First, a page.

The state's much-touted sworn affidavits are making school vouchers look increasingly like blank checks.
Published November 6, 2003
With the cameras rolling, state education commissioner Jim Horne stood tall in the saddle. These private schools that get tax money, he said in the heat of August, are going to start answering for what they do and they are going to answer under sworn affidavit. If they don't, he said, their vouchers will be yanked by November.
Well, autumn is closing in on winter, and Horne is looking less like a John Wayne than a Don Knotts. As it turns out, Horne, once the cameras were turned off, took the swear out of sworn and the nip out of November. His plan to bring some immediate accountability to the corporate tax credit voucher program is beginning to resemble a substitute teacher battling to restore classroom decorum: Will you sit in your seats, pretty please?
The six-page sworn compliance form, as originally announced by Horne, was to provide assurance to the Department of Education that voucher schools were following all state laws and to give parents better consumer information about what the schools have to offer. To date, according to a review of DOE records by the Palm Beach Post, neither has really occurred. Some 67 schools have yet to even answer the questionnaire and all are apparently still free to receive tax-supported vouchers. One high school director in Boca Raton told the Post he had never heard of the compliance form, though his school still receives voucher payments. "When did they want it by?" he asked.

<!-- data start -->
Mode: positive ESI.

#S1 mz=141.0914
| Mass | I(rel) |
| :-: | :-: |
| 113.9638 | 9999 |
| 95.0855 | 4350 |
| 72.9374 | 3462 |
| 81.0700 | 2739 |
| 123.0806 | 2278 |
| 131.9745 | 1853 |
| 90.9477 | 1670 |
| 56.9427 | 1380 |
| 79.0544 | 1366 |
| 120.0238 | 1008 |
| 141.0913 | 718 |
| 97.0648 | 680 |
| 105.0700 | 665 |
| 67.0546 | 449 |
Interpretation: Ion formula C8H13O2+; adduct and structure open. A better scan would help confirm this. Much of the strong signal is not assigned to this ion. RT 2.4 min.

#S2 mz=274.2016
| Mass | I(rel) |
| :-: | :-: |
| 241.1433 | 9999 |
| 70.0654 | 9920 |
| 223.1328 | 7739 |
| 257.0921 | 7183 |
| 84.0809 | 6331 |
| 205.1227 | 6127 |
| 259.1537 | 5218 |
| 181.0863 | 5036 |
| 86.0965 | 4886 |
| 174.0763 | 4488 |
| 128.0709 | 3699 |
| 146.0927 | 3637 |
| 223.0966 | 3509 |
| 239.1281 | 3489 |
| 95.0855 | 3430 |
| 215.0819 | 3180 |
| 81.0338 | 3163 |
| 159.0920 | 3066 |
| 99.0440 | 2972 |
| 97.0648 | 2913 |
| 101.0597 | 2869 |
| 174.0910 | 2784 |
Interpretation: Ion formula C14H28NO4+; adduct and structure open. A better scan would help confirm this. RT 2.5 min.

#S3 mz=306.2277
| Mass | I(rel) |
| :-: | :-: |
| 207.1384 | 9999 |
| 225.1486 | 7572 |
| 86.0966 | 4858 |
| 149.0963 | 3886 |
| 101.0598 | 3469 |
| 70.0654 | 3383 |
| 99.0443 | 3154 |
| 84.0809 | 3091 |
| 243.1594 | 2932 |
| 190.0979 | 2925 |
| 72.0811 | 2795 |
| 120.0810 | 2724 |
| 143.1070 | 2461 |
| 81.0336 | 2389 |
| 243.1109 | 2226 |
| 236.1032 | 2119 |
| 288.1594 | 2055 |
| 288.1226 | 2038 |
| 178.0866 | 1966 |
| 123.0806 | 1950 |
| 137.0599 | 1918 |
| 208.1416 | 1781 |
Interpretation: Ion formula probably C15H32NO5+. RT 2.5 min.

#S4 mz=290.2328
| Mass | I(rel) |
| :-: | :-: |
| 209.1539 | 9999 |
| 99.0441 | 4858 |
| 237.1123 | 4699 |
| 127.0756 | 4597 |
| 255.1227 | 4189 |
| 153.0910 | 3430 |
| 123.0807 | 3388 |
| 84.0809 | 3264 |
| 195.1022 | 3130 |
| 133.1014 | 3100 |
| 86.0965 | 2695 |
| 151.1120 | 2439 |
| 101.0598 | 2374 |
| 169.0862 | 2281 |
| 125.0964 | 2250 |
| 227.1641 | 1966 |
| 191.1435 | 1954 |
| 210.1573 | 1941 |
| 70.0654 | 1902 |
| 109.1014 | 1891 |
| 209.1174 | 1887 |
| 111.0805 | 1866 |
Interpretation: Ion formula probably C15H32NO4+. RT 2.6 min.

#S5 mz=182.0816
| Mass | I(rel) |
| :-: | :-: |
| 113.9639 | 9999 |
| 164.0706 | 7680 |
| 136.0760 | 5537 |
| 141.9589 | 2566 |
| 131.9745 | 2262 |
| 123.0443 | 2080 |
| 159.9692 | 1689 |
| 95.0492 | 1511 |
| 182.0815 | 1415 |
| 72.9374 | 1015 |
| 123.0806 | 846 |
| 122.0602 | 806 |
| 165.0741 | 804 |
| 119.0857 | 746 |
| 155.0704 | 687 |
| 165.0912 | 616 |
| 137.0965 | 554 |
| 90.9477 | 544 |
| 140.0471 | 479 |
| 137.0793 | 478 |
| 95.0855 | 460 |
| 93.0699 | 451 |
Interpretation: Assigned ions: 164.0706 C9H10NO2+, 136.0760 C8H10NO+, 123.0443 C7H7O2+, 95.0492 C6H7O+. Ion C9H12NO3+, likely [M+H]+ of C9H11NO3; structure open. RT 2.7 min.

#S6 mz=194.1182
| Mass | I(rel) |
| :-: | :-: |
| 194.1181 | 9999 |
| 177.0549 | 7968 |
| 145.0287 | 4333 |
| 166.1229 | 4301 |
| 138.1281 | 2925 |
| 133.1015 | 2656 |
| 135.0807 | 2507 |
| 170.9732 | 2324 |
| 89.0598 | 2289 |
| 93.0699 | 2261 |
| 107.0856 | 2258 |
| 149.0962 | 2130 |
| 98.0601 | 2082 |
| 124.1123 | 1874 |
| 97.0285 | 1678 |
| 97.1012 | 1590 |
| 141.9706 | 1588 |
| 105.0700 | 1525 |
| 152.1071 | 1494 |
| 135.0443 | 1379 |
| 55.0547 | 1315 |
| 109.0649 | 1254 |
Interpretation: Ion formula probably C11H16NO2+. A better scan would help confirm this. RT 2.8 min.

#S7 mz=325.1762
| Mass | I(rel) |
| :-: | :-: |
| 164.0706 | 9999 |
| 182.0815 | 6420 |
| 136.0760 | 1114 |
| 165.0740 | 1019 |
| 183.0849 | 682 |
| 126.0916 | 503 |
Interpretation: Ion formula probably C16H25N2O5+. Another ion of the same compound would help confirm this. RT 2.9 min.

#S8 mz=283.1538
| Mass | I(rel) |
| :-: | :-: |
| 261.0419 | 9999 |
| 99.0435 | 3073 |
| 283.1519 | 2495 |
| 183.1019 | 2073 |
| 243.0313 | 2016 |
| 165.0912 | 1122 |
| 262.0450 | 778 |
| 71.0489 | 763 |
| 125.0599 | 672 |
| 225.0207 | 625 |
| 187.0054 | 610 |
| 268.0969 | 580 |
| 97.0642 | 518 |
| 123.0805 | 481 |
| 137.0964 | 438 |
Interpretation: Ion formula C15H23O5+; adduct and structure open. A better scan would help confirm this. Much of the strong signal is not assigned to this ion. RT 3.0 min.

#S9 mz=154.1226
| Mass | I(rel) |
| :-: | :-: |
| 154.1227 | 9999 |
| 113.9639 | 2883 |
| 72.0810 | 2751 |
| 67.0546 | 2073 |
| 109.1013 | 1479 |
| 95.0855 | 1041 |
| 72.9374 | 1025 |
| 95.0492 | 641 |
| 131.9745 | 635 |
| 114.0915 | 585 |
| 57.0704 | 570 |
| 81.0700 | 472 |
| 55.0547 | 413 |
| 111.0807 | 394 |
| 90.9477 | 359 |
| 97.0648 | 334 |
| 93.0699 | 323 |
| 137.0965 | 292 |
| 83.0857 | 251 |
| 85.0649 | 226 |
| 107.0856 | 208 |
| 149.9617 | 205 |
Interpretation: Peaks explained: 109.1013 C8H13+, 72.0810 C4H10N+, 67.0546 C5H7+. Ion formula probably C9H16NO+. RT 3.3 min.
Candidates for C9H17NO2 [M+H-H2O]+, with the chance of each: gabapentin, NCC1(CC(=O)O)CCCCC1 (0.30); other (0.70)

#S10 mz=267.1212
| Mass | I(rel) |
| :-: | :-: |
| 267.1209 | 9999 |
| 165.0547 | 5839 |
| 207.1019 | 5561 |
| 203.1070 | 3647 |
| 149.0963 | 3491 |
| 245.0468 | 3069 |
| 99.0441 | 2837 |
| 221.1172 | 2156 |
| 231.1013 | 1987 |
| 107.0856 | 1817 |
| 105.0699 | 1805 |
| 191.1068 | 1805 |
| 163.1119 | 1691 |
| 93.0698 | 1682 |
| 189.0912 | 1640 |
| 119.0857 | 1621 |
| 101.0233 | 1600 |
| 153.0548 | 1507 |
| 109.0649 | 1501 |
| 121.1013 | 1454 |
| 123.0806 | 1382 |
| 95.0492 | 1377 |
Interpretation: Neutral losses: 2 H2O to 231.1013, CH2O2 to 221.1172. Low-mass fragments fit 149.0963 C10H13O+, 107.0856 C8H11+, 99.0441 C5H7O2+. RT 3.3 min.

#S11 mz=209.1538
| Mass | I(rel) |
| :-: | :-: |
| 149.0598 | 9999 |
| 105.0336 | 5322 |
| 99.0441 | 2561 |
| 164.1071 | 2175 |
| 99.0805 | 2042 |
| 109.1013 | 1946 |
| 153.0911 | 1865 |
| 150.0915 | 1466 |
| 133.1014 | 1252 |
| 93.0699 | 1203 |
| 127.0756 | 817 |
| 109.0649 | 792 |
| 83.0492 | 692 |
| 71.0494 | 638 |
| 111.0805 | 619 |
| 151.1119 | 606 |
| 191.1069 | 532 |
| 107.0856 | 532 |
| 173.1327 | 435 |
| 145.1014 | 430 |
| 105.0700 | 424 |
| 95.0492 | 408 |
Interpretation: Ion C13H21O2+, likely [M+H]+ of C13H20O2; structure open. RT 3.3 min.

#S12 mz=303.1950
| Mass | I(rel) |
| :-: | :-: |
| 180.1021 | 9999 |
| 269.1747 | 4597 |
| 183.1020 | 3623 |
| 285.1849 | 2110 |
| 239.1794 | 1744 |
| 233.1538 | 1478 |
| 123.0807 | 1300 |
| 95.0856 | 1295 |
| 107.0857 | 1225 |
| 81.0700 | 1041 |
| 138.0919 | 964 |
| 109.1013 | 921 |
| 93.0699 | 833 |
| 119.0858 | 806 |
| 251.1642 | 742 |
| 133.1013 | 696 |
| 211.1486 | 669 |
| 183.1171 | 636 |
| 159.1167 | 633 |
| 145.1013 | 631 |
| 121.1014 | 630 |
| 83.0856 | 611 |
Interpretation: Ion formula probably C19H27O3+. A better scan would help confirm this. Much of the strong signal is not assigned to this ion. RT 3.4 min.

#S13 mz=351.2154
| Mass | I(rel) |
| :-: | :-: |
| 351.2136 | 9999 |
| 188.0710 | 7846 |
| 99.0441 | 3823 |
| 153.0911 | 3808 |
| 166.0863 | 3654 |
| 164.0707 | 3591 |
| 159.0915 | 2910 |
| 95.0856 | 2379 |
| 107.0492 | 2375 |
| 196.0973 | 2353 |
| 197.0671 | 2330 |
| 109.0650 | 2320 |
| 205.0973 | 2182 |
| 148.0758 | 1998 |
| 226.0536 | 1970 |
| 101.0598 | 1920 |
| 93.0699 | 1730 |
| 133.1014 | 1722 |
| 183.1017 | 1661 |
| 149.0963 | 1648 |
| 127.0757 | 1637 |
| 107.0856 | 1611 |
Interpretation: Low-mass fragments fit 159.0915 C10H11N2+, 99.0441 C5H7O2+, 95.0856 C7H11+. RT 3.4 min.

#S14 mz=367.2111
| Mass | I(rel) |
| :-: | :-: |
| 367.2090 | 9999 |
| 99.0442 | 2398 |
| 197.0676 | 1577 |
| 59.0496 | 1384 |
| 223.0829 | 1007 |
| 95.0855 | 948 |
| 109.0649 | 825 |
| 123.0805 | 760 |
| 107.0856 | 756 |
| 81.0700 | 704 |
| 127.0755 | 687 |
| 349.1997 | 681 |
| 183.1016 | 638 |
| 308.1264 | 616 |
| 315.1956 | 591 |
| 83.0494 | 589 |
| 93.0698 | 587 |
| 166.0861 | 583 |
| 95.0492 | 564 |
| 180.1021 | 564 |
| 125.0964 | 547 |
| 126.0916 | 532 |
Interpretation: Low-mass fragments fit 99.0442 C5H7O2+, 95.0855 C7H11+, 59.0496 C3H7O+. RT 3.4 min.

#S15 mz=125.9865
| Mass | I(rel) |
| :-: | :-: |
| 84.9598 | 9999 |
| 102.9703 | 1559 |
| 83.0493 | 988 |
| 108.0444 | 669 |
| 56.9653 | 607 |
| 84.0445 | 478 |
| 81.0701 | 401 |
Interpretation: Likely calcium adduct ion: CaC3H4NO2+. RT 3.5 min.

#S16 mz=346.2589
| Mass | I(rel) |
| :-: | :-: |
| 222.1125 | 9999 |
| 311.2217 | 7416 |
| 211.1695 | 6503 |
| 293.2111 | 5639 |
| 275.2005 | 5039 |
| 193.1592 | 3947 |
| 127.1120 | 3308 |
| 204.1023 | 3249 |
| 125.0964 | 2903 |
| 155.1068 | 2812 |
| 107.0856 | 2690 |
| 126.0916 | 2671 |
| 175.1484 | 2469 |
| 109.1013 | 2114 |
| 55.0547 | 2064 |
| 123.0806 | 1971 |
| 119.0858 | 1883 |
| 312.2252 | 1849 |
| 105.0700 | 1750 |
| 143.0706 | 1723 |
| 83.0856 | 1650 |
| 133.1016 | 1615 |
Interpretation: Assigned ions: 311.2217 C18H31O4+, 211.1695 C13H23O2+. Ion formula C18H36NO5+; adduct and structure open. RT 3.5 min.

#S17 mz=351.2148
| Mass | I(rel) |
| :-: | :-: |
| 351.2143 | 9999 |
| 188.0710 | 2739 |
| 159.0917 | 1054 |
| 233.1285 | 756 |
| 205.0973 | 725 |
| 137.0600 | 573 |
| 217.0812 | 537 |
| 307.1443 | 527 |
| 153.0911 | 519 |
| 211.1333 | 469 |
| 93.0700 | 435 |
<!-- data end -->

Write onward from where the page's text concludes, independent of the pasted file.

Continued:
Ineptitude seems to play a leading role in these regulatory lapses, but political pressure is not far behind. Though most private school operators have publicly applauded the new accountability measures, some are offering a different assessment in private. Patricia Hardman, who runs a Tallahassee school serving disabled students, wrote Gov. Jeb Bush to complain that the form was "a highly potential source of embarrassment for you by those who want to destroy parental choice and by the liberal media." Seven days after receiving her letter, the Post reports, the governor ordered Horne to remove the requirement that the form be sworn and notarized.
Such political paranoia only hurts the voucher program. All governments have to answer for the tax dollars they spend, and the truth is that some of the most serious criticisms of Florida vouchers are coming from those who support private education. A new report by the Senate Education Committee is brutal in its assessment. Of corporate vouchers, it says: "The record is clear that there is very little or no state oversight. . . . It has been difficult to determine who at (DOE) is actually running the . . . program. . . . There is no department procedure for verifying compliance with the law. . . . The fiscal soundness determination is rubber-stamped. . . . Scholarship-funding organizations are not routinely monitored to ensure compliance with the law. . . . The Board of Education has not adopted rules mandating income verification. . . . The state does not know if students . . . are having direct contact with individuals who have been convicted of crimes involving moral turpitude."
Horne may like to pretend he is walking the beat, but his brand of policing is why the Legislature will be forced to act next spring. In the meantime, given his performance to date on voucher oversight, these latest delays and excuses are just more of the same.